Gaze into the inviting blue ocean waves in Lorraine Elias’ prize-winning watercolor, and you may feel like you’ve joined the Plymouth artist on her vacation to a Hawaiian beach.
Look at the entrance way to the flower-festooned Virginia Hotel — 17-year-old Amanda Martin from Dallas painted it in acrylics — and you might imagine you’re about to step into a world of luxury accommodations.
Then stop to admire the colorful and abstract “Chemical Wedding” oil painting by Dave Reinders and you’ll think … you’ll think … what will you think?
“It is meant to be more evocative than literally meaningful,” Reinders, 62, of Kingston said with a chuckle. “I definitely see some insects going on in there. I see flowers. I see bones. I see internal organs.”
So if you visit Wilkes-Barre’s Fine Arts Fiesta, you know you can expect a variety of art, from realistic landscapes and thought-provoking sculptures to wildly abstract pieces along with music, dancing and fiesta food.
The annual event will take place Thursday through May 19 on Public Square in the city’s downtown — and, if you’re like Elias, the artist from Plymouth, you might want to visit more than once.
“I need a lot of time,” she said. “I have to circle the entire square. Usually I circle it twice and go back to spend more time looking at the paintings and the different stands. Sometimes I come back another day.”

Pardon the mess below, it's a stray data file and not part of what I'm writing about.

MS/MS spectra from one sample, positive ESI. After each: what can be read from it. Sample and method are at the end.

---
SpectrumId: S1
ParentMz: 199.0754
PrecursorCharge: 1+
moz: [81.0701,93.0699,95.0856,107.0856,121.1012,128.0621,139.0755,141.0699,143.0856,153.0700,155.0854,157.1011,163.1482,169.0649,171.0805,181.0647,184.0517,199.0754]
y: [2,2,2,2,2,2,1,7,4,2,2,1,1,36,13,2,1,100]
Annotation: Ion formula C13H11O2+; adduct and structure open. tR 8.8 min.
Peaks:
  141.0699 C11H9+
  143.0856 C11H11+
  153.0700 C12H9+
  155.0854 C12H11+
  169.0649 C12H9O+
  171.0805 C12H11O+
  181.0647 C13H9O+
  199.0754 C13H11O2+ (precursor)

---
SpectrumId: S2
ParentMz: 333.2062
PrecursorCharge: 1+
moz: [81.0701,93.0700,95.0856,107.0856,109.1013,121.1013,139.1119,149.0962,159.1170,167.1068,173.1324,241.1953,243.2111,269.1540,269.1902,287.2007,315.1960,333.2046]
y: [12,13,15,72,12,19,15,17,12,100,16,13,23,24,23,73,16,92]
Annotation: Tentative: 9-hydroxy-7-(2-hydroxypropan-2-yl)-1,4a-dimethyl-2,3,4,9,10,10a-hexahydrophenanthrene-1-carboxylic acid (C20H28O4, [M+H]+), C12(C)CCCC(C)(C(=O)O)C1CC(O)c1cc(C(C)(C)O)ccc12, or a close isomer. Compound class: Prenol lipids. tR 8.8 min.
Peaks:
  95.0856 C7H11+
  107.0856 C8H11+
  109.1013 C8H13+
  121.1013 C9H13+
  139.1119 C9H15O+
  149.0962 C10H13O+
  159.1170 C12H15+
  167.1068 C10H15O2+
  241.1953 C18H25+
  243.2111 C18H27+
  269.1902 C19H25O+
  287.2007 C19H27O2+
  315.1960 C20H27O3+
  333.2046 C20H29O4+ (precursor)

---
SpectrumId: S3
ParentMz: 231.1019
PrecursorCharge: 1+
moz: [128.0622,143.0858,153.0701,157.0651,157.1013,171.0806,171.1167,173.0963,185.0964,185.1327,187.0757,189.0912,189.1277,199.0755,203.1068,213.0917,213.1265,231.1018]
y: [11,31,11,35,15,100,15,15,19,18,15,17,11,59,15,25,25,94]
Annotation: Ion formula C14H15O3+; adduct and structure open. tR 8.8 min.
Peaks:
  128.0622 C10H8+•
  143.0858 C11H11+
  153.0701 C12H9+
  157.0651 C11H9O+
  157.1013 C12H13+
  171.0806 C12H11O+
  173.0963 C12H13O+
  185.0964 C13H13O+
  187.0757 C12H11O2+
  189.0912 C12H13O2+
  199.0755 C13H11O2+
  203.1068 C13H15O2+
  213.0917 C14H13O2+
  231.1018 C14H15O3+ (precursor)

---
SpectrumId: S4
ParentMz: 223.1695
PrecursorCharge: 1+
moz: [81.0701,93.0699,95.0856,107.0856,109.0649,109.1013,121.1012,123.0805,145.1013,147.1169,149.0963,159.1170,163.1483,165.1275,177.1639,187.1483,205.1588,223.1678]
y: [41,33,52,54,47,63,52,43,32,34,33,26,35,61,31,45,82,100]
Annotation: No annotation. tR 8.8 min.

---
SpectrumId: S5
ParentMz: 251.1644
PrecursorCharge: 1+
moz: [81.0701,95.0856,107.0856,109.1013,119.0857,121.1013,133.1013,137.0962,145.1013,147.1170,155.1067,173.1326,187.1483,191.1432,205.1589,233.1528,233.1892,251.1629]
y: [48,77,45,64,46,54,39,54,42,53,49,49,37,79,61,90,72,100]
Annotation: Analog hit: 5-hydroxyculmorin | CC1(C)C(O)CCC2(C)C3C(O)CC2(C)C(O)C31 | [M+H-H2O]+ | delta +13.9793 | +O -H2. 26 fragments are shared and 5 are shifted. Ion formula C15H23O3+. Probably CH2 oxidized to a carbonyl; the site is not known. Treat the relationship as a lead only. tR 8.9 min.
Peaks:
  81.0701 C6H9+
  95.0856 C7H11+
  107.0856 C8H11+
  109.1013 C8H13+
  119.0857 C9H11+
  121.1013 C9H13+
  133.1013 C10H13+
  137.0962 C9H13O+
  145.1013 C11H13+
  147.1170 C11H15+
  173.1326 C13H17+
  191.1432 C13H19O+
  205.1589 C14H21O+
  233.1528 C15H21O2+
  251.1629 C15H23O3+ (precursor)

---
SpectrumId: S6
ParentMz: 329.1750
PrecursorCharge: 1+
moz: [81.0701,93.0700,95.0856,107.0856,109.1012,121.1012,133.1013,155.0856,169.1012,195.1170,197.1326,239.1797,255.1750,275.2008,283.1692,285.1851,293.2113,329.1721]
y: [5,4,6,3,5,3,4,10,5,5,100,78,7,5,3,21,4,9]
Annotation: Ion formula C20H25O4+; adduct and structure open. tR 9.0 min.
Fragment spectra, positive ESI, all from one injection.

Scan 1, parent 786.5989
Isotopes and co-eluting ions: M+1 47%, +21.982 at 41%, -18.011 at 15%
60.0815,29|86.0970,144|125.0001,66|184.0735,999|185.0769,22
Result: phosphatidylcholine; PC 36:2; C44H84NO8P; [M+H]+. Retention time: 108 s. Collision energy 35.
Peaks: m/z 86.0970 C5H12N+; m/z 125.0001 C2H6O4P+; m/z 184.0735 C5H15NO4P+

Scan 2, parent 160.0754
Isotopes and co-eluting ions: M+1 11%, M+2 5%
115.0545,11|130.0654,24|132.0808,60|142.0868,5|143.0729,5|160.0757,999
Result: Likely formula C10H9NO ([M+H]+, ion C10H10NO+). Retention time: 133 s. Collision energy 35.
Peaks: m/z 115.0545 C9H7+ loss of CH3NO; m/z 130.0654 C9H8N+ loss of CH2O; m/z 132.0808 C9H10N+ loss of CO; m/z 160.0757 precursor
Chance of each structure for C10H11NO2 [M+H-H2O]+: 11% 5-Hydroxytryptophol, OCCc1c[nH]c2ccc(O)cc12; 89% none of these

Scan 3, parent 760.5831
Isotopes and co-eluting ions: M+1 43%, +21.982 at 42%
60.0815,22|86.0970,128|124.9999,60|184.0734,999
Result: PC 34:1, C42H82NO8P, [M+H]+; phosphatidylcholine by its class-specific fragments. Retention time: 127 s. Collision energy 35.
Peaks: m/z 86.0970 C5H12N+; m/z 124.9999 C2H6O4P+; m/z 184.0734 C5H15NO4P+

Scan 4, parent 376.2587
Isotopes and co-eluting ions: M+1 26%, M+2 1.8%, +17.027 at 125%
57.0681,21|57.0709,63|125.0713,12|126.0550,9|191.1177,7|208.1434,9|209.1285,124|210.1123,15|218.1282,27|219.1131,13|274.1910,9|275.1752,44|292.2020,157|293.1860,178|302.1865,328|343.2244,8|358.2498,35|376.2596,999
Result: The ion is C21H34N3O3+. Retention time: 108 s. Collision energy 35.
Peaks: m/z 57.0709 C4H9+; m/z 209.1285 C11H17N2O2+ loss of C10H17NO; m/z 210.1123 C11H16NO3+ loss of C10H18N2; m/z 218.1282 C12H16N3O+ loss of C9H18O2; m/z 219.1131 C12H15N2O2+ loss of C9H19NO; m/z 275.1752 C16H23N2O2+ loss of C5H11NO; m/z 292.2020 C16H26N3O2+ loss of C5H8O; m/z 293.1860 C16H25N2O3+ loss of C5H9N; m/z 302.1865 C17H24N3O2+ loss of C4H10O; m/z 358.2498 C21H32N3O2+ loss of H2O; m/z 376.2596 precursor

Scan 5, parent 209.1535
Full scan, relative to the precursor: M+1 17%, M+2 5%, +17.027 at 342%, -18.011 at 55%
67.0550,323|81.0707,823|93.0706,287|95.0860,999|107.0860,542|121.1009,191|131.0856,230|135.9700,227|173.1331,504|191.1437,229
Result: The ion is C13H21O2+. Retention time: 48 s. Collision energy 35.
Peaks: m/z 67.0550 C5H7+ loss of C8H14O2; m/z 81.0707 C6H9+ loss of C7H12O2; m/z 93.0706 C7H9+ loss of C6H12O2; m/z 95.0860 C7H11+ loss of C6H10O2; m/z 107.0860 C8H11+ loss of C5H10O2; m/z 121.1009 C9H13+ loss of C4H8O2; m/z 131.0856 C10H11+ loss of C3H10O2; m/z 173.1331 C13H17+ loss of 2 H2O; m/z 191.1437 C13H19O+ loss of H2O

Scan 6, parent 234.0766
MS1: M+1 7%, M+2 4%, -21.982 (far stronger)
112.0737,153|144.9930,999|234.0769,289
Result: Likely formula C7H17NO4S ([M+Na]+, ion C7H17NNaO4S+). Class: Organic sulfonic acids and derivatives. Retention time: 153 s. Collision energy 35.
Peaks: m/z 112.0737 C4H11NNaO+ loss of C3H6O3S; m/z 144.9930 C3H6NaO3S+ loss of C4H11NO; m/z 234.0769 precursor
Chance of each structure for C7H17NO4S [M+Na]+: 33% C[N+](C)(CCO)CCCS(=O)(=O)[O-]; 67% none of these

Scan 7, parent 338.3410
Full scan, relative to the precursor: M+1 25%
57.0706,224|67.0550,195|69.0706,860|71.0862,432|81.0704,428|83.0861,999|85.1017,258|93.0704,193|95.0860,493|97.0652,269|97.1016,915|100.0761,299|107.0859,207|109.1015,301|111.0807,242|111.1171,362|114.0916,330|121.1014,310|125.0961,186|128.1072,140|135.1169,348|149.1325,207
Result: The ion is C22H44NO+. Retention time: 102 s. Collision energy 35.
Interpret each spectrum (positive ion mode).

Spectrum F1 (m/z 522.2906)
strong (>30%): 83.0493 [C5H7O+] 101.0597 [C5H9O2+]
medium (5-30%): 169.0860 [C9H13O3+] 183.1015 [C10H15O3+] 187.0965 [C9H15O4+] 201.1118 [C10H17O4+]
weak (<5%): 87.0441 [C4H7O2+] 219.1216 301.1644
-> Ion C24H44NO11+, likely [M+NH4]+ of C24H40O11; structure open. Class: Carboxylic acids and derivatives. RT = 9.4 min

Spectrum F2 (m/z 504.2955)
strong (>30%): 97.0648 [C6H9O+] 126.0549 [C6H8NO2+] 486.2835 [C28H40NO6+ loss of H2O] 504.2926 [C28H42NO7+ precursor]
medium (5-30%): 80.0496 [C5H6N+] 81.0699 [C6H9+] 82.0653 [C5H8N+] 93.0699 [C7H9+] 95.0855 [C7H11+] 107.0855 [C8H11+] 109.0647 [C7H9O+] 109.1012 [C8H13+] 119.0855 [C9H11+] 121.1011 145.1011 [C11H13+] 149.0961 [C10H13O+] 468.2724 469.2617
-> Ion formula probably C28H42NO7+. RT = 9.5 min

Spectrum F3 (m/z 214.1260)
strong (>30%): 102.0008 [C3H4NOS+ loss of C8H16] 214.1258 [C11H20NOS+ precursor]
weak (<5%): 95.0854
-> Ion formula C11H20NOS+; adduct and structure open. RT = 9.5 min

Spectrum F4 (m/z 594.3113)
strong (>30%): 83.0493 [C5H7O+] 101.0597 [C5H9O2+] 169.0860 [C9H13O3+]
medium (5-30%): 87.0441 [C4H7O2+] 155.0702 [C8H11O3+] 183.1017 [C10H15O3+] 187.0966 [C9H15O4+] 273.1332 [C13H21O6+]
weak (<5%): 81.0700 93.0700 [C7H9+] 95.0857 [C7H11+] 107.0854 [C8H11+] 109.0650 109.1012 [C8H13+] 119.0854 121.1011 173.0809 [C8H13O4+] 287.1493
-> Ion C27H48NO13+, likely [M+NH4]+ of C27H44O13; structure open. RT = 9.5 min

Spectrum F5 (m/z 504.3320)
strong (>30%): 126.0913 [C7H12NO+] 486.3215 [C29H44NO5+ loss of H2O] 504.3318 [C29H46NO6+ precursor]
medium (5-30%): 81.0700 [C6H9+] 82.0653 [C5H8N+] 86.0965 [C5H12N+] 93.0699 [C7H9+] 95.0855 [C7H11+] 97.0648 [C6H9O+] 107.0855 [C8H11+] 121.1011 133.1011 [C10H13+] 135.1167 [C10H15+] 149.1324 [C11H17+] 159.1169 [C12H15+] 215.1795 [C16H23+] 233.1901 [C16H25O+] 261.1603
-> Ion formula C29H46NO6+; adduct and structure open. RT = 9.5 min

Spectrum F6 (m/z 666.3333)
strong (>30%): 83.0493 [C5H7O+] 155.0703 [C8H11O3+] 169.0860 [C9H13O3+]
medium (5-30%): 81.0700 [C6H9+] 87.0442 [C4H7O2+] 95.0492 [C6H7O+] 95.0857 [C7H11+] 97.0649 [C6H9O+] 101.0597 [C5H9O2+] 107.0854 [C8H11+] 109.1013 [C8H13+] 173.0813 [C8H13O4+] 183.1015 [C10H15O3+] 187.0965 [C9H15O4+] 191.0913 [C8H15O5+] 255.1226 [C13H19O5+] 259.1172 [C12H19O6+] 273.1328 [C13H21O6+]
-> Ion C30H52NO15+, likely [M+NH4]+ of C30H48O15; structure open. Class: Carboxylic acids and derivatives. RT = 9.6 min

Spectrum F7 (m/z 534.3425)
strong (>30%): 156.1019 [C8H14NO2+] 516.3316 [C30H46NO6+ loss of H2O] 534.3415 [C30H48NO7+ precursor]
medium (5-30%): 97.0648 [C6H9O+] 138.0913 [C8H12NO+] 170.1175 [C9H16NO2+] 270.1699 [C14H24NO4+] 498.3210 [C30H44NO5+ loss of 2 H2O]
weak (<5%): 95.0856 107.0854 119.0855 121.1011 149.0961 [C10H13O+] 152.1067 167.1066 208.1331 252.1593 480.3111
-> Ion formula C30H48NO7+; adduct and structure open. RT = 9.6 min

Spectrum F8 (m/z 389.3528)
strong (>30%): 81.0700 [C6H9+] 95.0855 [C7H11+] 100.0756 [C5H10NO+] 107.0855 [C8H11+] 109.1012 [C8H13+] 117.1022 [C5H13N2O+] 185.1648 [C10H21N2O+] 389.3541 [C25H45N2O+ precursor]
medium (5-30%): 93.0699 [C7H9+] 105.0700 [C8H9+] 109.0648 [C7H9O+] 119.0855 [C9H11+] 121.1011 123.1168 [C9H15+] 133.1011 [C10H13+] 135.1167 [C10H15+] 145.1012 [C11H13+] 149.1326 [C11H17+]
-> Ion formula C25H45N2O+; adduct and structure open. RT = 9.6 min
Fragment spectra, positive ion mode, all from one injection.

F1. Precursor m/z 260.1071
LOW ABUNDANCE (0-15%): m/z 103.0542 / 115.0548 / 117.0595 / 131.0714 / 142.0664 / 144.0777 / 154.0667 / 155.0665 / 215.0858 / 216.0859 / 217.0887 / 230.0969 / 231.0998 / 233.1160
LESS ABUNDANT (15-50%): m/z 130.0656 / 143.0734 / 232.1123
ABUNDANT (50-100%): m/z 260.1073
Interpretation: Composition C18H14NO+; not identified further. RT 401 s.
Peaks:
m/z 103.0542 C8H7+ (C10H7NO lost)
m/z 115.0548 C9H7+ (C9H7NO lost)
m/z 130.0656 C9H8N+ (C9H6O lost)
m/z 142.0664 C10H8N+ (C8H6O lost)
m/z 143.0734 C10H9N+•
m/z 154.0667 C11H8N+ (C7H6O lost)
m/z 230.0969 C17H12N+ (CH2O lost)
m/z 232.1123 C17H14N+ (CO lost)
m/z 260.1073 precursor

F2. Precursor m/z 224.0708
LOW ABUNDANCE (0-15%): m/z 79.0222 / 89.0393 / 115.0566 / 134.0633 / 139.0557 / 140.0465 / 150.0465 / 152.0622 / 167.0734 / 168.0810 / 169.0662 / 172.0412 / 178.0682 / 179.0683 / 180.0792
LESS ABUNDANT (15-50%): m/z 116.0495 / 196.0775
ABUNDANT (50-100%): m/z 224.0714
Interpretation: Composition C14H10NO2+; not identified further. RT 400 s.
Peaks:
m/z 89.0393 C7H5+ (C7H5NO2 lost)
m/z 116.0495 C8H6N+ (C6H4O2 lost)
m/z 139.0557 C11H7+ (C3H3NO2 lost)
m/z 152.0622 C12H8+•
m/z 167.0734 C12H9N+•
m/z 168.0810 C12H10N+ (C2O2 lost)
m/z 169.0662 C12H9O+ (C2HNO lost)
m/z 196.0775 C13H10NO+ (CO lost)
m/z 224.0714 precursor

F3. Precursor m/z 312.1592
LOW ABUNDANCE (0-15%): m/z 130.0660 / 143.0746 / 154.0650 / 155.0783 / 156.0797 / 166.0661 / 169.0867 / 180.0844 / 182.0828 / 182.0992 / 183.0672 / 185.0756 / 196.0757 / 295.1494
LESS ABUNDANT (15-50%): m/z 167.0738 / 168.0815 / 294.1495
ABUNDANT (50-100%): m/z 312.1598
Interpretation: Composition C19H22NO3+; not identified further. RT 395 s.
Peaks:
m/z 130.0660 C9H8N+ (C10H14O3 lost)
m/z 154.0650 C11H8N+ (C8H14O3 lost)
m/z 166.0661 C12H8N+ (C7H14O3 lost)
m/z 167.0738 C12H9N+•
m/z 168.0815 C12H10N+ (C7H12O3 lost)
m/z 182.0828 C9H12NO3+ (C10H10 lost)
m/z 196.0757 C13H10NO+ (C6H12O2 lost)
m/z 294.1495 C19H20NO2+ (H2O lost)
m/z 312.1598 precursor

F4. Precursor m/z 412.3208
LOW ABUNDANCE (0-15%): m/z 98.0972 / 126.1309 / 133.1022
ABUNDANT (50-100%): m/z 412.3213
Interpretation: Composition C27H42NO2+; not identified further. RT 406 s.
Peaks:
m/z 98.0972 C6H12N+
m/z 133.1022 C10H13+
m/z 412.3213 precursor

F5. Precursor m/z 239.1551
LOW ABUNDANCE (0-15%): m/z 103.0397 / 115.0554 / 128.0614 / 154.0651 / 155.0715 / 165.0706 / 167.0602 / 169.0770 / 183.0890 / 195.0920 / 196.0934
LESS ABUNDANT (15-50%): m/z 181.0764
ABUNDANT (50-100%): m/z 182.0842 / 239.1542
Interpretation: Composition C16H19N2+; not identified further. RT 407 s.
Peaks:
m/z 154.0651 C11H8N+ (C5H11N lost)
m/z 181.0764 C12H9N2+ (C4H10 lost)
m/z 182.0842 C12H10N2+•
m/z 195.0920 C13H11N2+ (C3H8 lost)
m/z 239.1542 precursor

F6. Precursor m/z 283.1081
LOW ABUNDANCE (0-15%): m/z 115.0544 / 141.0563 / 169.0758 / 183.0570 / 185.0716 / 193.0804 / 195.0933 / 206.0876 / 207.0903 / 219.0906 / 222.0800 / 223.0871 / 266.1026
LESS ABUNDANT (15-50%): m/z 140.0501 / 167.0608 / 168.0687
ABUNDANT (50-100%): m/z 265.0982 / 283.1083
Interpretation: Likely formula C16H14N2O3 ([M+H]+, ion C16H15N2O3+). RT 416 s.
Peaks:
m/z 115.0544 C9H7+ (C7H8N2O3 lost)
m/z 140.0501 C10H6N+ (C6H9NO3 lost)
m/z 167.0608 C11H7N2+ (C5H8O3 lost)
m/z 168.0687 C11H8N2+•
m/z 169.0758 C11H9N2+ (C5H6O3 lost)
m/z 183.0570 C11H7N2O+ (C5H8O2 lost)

“I like the democratic aura of it all,” said Reinders, the Kingston artist whose abstract piece won first place in the oils category. “I like the fact primarily that the fiesta is accessible. Probably for a lot of people there, it’s the only time they look at fine art. It’s great that they can look at it and see if it’s of any use to them.
“I also like that it’s accessible to any or all competent artists. You don’t have to be an established gallery artist to have something in the show and maybe to sell it.”
Indeed, there is a lot of art for sale at the fiesta — not only under the tents where you can spot winners of the fiesta’s adult juried awards and junior/senior high school award winners but among dozens of vendors whose wares range from handmade brooms to stained glass to leather handbags to wood turnings to ceramics and more.
“I like seeing all the jewelry tents,” Lisa Ford, 36, of Kingston said, admitting she’s also a proud mom who expects to see a piece of art by her 14-year-old daughter, Celeste, in the student show.
Those who work up an appetite circling the square will be happy to know they’ll be able to find everything from seafood to potato pancakes to Cajun gumbo at the many food stands.